A woman and her child standing in front of their demolished home in Atir. (Shabtai Gold/IRIN)
'Dozens made homeless as police demolish Bedouin houses
Report, The Electronic IntifadaA
TIR (NEGEV DESERT)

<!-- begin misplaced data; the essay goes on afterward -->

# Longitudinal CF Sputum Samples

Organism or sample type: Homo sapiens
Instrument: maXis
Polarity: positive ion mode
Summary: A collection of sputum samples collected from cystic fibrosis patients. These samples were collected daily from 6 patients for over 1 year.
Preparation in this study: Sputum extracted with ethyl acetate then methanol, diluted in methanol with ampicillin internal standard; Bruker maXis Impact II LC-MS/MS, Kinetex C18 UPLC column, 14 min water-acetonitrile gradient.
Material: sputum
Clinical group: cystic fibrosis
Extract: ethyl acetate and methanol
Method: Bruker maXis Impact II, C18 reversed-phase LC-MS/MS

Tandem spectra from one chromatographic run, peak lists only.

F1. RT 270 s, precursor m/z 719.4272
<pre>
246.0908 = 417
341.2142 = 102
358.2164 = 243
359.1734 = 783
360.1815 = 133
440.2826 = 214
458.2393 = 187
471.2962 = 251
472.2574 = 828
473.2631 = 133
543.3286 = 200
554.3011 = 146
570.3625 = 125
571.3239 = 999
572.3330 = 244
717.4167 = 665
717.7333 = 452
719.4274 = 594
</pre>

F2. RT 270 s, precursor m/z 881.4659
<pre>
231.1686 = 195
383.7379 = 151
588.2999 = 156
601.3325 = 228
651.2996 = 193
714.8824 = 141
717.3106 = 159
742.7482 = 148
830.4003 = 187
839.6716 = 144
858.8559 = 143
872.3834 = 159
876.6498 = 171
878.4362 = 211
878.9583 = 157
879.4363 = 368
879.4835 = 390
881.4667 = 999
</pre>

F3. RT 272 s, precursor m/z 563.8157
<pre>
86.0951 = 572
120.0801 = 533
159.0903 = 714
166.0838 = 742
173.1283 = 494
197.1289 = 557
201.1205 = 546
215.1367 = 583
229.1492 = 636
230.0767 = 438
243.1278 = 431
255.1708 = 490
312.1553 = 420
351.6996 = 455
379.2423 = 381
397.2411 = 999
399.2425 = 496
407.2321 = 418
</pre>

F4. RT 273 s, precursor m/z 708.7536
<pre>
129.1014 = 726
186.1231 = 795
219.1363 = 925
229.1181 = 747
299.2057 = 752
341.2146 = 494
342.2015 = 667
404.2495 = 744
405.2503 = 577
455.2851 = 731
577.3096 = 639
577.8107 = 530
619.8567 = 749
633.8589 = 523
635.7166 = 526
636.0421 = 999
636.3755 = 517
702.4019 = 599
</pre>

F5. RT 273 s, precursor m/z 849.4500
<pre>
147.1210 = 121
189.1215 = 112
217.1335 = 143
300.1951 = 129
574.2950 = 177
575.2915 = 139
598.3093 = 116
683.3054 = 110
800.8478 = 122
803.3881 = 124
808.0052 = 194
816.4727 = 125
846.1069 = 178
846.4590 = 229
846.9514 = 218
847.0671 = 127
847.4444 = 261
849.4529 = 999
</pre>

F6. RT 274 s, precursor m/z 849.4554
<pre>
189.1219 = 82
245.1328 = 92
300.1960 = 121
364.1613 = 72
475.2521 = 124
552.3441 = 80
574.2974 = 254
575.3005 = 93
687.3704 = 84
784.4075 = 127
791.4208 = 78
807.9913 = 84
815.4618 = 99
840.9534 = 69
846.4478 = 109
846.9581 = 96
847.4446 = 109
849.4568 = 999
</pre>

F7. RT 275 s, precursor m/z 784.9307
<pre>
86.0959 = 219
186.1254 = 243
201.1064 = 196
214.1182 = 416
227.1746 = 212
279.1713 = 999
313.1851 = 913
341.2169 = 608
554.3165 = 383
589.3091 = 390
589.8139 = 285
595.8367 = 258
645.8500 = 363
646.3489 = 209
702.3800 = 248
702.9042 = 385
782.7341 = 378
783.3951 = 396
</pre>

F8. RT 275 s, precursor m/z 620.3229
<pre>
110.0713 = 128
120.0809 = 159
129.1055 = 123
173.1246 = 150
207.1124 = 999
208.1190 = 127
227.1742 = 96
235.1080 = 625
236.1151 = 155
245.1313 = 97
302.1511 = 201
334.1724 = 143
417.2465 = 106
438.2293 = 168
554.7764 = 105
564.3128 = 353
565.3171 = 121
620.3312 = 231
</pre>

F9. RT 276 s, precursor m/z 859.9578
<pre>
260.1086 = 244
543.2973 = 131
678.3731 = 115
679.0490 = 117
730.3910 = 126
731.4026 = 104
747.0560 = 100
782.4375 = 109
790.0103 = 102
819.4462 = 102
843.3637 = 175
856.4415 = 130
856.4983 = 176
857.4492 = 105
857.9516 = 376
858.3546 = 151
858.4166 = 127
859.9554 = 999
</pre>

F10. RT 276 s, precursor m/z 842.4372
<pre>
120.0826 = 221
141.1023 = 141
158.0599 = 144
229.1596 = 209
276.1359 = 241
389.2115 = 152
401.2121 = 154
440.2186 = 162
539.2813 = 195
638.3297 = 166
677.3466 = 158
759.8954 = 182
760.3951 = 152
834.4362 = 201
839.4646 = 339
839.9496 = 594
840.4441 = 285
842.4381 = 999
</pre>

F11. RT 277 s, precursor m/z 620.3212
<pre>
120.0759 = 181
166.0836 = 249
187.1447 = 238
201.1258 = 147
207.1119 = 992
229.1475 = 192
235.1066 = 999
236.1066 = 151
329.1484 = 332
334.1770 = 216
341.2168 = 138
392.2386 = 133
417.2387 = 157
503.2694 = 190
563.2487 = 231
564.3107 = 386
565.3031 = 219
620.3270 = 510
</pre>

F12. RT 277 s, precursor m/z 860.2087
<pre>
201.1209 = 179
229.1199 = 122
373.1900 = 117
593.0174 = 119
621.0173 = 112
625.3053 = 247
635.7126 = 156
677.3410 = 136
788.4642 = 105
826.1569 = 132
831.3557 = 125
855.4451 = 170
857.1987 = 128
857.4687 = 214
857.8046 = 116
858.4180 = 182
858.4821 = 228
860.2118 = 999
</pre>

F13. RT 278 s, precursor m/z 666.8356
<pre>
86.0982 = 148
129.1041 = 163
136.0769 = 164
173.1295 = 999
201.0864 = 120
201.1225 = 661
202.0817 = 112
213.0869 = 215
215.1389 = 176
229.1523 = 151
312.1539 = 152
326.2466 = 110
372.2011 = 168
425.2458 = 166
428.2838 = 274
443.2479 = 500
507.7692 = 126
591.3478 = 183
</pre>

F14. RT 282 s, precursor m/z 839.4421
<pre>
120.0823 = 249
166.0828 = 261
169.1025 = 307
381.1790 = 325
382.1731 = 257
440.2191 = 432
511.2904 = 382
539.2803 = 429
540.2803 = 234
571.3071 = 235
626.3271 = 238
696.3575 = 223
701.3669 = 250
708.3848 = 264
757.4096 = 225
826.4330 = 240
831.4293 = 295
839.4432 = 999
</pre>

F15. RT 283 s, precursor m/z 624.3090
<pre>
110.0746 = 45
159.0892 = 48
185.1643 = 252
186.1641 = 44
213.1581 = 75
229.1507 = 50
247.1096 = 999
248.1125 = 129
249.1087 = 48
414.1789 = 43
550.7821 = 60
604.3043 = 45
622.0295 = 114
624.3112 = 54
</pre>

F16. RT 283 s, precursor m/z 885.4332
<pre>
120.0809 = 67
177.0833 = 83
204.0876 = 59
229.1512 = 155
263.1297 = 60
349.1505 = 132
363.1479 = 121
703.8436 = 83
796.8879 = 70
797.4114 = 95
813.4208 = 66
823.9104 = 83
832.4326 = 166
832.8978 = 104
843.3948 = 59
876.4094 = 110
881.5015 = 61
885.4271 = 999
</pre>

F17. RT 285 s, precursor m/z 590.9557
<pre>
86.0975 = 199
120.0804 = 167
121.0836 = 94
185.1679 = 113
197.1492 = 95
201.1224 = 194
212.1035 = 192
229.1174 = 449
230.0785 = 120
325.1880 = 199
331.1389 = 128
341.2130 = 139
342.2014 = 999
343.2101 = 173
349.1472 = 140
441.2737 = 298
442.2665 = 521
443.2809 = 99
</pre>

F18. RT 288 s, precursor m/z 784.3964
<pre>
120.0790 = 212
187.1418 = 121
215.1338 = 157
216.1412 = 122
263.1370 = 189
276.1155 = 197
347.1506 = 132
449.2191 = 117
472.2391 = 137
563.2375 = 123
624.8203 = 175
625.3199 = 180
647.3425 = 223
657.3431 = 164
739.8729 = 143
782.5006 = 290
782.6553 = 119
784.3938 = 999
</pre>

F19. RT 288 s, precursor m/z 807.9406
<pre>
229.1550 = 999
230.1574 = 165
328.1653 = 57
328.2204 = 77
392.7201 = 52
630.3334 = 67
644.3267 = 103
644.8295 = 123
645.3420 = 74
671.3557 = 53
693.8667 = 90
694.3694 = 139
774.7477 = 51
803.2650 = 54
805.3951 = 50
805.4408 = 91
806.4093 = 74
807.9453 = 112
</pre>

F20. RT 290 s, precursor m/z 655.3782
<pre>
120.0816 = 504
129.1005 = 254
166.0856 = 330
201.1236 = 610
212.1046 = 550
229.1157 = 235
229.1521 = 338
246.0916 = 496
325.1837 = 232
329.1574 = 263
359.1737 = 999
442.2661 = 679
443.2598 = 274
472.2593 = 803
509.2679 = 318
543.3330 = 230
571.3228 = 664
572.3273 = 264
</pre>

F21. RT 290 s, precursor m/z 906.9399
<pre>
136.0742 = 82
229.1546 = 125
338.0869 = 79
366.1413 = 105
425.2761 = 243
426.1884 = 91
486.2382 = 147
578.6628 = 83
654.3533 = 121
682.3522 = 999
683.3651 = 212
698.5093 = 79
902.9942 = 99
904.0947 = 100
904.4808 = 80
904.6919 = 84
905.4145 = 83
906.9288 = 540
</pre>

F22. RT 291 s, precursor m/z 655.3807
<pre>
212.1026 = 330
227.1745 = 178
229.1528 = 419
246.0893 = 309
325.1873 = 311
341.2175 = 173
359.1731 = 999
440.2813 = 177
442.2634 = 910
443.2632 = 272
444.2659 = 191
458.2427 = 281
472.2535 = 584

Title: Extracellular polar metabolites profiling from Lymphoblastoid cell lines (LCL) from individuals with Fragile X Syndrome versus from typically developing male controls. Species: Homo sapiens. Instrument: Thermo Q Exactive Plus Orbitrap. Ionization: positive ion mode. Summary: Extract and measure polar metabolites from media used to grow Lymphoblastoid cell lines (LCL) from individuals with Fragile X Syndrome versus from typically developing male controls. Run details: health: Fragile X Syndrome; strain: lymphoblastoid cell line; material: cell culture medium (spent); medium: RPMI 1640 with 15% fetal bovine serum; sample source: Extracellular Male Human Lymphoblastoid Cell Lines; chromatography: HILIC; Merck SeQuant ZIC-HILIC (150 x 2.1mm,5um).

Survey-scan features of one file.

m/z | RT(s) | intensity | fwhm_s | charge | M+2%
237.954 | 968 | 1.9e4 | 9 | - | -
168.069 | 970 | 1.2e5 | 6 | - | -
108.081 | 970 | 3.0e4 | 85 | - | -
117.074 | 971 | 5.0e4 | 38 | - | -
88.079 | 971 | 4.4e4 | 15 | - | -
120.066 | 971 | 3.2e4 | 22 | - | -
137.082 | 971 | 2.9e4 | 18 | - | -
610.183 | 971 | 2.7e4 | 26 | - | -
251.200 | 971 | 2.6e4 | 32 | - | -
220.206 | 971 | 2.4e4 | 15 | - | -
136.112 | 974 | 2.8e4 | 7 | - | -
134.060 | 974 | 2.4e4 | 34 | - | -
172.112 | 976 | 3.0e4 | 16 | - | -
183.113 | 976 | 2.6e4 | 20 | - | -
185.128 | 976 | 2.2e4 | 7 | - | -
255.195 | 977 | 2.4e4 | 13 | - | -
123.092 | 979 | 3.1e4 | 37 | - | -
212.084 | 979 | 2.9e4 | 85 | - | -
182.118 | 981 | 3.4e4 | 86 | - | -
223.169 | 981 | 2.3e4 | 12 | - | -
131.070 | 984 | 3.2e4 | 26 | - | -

At least 20 houses in two Bedouin-Arab villages were destroyed on 25 June by Israeli security forces, leaving over 150 people homeless.Some 1,500 police and special forces converged on the two small villages, which together have a population of about 1,000 people from the al-Qi'an family, and conducted the demolitions."The children went to school and the men to work. Only the women stayed home," said Azam al-Qi'an, aged 16, whose home was destroyed."Many, many police came. At around 8am they started coming," said Zahara, holding her three-year-old grandchild."When the police came in, they began pushing the women. They didn't give us a chance to get our belongings out of the house. They took everything out and confiscated it. Then the bulldozers started destroying [the houses]. When we protested, they called us whores."Bedouin living on land "illegally"The Israel Land Administration (ILA) says the villagers live on the land "illegally" and asked the courts for demolition orders in 2004.When the ILA went to court to get the villagers out, they said in their documents that the villagers were "trespassers" on "state land." Therefore, the ILA said, the villagers must be moved out.ILA spokeswoman Ortal Tzabar told IRIN that over the years the ILA had tried to reach deals with the villagers in return for their eviction, but the villagers rejected the deals.The villagers, for their part, have said they do not want to be sent to urban areas as the towns the state built for the Bedouins are basically townships and ghettos, with high crime and unemployment rates (among the highest in the country for both). They say some of them had agreed in the past few days to leave in return for compensation, but the ILA destroyed their homes before a deal could be finalized.They also said the ILA does not really want to give them compensation. Some said the compensation offered was too low, and that the land was worth much more."Nearly all the homes in Um Heiran have demolition orders hanging over them, and may yet be destroyed," said Souhad Bishara, a lawyer from Adalah -- an NGO that advocates the civil rights of Israel's Arab minority -- who represents some of the villagers.